What I quoted from PB&G just means is that the female salmon pigment in e+ & wheaten hens is a different phaeomelanin pigment as found in males (& probably different to female neck phaeomelanin pigment too). So with this information, there is no reason to jump to the assumption that red wing bow pigment in that particular rooster is the same as female salmon pigment?
Some Silver Wheaten lines have an extra phaeomelanin intensifier (eg as in Salmon Faverolles, etc). This is not eWh/eWh S/S or S/-, rest wild-type as other Silver Wheaten lines have clean silver roosters & medium salmon shades in hens.
There are multiple threads here at The Coop that mention that various red intensifying mutations seem to be able to cause red leakage on S - silver based birds. S is a leaky gene. This red leakage can occur on eb based birds too (where hens don't naturally have salmon pigment). So the salmon pigment compound as found in e+ & wheaten hens is a different issue.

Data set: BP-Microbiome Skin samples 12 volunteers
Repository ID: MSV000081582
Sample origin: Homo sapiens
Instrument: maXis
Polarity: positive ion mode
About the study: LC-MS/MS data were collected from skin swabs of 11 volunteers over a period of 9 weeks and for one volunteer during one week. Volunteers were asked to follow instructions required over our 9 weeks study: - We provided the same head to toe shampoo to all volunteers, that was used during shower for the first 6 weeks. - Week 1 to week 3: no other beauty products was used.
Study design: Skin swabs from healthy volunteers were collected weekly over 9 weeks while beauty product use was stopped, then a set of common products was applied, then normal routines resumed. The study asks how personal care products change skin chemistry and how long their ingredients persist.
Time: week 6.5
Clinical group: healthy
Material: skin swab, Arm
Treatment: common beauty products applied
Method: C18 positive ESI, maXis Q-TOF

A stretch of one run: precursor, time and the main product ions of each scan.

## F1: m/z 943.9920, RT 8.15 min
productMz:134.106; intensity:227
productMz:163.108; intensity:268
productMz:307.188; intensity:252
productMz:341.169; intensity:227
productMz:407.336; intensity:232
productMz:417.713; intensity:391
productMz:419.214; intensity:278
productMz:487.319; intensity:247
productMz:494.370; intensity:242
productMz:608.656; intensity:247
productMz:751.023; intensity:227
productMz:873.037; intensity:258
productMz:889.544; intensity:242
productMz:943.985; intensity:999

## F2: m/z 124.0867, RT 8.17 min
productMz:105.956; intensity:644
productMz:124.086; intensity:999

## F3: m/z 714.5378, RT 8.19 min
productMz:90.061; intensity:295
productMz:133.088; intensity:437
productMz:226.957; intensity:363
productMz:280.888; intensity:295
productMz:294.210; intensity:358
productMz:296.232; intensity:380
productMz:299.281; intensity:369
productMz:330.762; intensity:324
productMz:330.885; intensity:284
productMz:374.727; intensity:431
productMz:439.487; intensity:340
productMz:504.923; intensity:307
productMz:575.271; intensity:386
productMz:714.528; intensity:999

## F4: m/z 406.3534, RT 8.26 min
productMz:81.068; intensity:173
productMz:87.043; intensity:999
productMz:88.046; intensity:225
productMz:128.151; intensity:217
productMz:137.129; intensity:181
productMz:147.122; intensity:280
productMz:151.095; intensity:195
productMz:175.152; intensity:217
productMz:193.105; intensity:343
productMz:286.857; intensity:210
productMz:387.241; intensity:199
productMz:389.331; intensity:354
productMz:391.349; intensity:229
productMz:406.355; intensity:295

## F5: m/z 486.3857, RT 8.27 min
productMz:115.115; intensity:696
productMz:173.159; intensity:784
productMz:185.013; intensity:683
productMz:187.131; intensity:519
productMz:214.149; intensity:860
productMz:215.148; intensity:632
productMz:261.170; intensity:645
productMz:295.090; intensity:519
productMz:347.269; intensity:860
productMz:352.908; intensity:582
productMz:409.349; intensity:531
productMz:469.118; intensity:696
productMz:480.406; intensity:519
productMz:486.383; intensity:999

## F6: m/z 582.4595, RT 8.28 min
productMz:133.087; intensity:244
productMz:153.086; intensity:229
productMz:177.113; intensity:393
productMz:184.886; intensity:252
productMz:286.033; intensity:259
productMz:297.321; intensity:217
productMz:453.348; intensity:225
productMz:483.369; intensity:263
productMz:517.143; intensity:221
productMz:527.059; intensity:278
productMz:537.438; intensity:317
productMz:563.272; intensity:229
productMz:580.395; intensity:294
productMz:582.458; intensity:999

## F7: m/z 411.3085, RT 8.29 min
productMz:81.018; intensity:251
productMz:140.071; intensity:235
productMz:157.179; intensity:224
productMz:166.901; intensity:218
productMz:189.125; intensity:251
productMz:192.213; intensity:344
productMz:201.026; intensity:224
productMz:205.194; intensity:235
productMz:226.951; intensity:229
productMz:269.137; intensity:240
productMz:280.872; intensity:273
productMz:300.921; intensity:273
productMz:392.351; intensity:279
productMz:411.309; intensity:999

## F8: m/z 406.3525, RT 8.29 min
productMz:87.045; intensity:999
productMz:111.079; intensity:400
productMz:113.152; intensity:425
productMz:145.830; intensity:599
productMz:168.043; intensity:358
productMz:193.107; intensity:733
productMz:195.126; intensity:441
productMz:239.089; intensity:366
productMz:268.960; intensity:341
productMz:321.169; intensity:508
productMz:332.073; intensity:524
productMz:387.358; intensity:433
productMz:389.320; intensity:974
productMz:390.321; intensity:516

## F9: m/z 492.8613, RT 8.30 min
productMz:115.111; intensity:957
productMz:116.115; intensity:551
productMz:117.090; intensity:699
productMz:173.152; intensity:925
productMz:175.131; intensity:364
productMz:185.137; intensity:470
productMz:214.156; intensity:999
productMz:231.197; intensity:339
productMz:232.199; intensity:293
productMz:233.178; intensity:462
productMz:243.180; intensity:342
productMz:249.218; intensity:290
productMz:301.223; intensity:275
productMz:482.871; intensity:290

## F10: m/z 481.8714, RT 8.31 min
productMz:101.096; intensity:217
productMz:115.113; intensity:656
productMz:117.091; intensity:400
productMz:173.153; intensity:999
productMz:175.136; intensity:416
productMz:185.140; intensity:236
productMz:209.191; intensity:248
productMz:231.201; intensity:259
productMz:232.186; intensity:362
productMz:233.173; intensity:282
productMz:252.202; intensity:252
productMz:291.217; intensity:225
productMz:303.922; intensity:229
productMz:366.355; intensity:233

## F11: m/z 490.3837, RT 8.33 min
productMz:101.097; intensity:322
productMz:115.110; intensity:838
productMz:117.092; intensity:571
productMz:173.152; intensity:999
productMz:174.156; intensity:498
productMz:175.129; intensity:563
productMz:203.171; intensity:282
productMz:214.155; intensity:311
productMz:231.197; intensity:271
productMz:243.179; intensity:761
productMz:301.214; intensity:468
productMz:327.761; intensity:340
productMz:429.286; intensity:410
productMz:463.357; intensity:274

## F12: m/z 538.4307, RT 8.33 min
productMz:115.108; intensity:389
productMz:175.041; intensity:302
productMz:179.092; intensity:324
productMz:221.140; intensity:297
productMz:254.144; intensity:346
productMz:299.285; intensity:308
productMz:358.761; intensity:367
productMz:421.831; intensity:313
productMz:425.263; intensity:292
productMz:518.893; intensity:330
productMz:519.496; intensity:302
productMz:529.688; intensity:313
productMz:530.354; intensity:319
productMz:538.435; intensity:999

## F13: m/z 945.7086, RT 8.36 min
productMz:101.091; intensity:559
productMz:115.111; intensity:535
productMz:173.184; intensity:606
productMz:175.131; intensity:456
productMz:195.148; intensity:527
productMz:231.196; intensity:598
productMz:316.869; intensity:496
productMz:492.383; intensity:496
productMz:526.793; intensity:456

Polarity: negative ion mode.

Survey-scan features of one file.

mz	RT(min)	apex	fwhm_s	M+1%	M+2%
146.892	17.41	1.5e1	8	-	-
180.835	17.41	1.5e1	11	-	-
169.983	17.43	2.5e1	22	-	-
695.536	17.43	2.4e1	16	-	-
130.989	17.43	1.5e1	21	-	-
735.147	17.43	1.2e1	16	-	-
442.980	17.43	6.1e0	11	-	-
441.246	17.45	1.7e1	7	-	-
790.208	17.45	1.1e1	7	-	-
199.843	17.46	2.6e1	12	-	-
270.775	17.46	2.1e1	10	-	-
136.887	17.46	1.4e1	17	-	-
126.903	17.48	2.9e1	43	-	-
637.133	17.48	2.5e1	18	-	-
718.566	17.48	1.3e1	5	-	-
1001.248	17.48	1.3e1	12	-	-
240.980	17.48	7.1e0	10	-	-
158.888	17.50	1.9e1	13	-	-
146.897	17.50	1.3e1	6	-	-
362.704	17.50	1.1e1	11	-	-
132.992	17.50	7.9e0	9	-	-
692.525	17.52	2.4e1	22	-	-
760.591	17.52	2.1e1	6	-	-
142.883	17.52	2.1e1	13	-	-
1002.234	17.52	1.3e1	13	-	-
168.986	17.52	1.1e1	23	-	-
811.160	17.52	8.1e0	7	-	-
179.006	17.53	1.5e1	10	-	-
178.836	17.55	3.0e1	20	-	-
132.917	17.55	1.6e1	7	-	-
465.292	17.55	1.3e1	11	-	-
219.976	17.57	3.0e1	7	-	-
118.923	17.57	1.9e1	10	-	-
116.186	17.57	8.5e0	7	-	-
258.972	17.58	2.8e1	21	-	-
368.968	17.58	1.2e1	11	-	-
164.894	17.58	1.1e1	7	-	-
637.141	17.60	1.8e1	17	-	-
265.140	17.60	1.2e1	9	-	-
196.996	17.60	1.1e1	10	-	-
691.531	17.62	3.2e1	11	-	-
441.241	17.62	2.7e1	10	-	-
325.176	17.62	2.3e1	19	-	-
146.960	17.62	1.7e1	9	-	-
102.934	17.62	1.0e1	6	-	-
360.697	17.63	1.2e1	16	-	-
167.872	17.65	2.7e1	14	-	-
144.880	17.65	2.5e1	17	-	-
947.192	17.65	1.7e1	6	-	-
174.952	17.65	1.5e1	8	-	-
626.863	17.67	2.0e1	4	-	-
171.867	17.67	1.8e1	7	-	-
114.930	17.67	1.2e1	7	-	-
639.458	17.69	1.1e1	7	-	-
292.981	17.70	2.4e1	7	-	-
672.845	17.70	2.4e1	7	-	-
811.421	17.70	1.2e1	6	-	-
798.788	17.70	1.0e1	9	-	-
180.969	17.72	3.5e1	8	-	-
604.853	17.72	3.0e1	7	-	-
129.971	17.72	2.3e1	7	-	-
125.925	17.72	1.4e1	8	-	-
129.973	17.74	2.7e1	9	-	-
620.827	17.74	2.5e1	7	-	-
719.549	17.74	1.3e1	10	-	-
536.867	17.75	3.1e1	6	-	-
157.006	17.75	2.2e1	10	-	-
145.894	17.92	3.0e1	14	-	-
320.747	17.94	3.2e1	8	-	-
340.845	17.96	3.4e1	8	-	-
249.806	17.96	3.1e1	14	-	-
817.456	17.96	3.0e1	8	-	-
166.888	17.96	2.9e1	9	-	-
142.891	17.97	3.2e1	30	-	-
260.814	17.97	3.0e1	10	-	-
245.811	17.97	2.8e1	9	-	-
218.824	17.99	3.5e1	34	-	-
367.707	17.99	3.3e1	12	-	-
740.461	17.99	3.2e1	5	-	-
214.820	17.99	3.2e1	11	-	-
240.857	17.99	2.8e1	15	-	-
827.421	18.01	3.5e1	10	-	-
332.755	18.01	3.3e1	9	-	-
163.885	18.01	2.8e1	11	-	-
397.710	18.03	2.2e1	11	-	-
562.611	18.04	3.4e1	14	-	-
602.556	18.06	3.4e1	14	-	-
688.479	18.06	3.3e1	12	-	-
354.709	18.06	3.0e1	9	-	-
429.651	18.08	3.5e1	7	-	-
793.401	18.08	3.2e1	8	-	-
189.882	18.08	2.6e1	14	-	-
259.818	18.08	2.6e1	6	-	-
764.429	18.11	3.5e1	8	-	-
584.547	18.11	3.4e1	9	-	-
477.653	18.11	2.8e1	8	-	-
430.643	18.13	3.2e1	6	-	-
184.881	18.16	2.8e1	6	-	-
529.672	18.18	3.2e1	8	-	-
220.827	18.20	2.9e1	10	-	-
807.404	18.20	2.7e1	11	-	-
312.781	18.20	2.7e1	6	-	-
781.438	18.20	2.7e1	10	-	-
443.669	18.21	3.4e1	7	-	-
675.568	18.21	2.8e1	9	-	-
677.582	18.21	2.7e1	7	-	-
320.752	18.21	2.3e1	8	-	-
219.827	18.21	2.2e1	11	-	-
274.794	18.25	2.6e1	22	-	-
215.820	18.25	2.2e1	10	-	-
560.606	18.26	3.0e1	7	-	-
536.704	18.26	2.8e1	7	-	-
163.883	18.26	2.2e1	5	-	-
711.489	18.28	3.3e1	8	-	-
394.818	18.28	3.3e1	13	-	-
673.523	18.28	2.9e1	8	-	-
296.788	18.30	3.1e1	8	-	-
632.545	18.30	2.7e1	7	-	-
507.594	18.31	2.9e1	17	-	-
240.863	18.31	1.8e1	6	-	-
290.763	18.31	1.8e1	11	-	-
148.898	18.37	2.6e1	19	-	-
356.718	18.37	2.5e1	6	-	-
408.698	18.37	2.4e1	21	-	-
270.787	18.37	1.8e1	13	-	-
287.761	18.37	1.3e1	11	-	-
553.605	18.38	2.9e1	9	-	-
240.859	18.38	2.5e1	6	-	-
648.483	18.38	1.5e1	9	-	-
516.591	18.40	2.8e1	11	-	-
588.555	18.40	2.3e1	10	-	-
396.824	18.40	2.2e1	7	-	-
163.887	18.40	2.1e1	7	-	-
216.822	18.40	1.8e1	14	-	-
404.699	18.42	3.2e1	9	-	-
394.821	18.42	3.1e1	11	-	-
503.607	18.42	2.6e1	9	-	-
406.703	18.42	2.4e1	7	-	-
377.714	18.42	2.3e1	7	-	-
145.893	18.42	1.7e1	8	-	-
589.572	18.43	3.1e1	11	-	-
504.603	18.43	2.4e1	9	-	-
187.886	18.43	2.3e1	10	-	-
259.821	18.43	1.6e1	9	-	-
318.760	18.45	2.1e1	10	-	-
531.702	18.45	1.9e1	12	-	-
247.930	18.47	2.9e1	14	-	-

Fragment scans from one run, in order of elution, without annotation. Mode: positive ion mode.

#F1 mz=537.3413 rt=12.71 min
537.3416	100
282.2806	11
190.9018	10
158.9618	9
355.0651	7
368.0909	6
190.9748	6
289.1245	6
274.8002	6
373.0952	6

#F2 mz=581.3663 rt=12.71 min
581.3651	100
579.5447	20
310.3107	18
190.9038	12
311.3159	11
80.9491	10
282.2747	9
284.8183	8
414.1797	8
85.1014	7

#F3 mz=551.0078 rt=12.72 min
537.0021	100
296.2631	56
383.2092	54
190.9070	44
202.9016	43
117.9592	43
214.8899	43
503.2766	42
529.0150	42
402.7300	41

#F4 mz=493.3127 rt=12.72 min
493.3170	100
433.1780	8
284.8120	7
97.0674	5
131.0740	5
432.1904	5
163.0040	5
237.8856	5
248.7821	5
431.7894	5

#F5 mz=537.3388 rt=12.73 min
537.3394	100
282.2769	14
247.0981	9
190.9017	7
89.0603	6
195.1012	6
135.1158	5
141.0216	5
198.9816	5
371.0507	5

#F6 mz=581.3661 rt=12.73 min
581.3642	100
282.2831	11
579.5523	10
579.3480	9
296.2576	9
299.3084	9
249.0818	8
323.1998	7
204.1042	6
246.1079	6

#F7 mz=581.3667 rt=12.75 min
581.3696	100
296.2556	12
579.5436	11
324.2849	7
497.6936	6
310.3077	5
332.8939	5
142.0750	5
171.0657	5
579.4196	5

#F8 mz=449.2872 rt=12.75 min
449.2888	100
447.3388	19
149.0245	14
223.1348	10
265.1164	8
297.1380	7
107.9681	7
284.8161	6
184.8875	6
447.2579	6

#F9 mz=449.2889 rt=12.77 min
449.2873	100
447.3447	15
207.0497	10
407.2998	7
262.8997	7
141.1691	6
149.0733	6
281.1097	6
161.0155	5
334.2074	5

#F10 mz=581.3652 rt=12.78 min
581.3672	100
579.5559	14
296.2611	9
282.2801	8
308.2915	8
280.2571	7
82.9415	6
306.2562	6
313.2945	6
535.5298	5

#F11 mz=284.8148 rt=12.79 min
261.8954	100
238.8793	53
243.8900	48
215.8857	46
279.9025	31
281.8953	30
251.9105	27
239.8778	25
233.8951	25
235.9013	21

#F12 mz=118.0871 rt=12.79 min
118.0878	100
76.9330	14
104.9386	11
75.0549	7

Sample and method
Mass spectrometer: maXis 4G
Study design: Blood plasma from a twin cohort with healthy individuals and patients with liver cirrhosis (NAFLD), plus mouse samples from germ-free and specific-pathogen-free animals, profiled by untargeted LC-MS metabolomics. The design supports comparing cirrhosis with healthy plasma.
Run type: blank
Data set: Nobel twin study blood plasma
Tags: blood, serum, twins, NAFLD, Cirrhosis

It's more to do with the sexually dichromatic phenotypes in chickens: the placement, intensity & type of phaeomelanin with each gender, and what effect each mutation(s) (& combinations) have on these wild-type male/female phenotypes. There are many, many genes that go into the make up of these wild-type male/female plumage colour/pattern phenotypes.
P.s. - there is often no direct correlation with sex chromosome Z genes to the main differences in sexually dichromatic male/female plumage colour phenotypes, and autosomal genes also influence this as Wieslaw has indicated with Hf (an autosomal mutation that switches on aromatase in males). The homologs of chicken sex-linked s+ gene (SLC45A2 or MATP) are found on autosomal chromosomes in mice and humans (ie chicken S locus equivalent in humans & mice are autosomal in the latter two, not sex-linked). So it is quite complicated.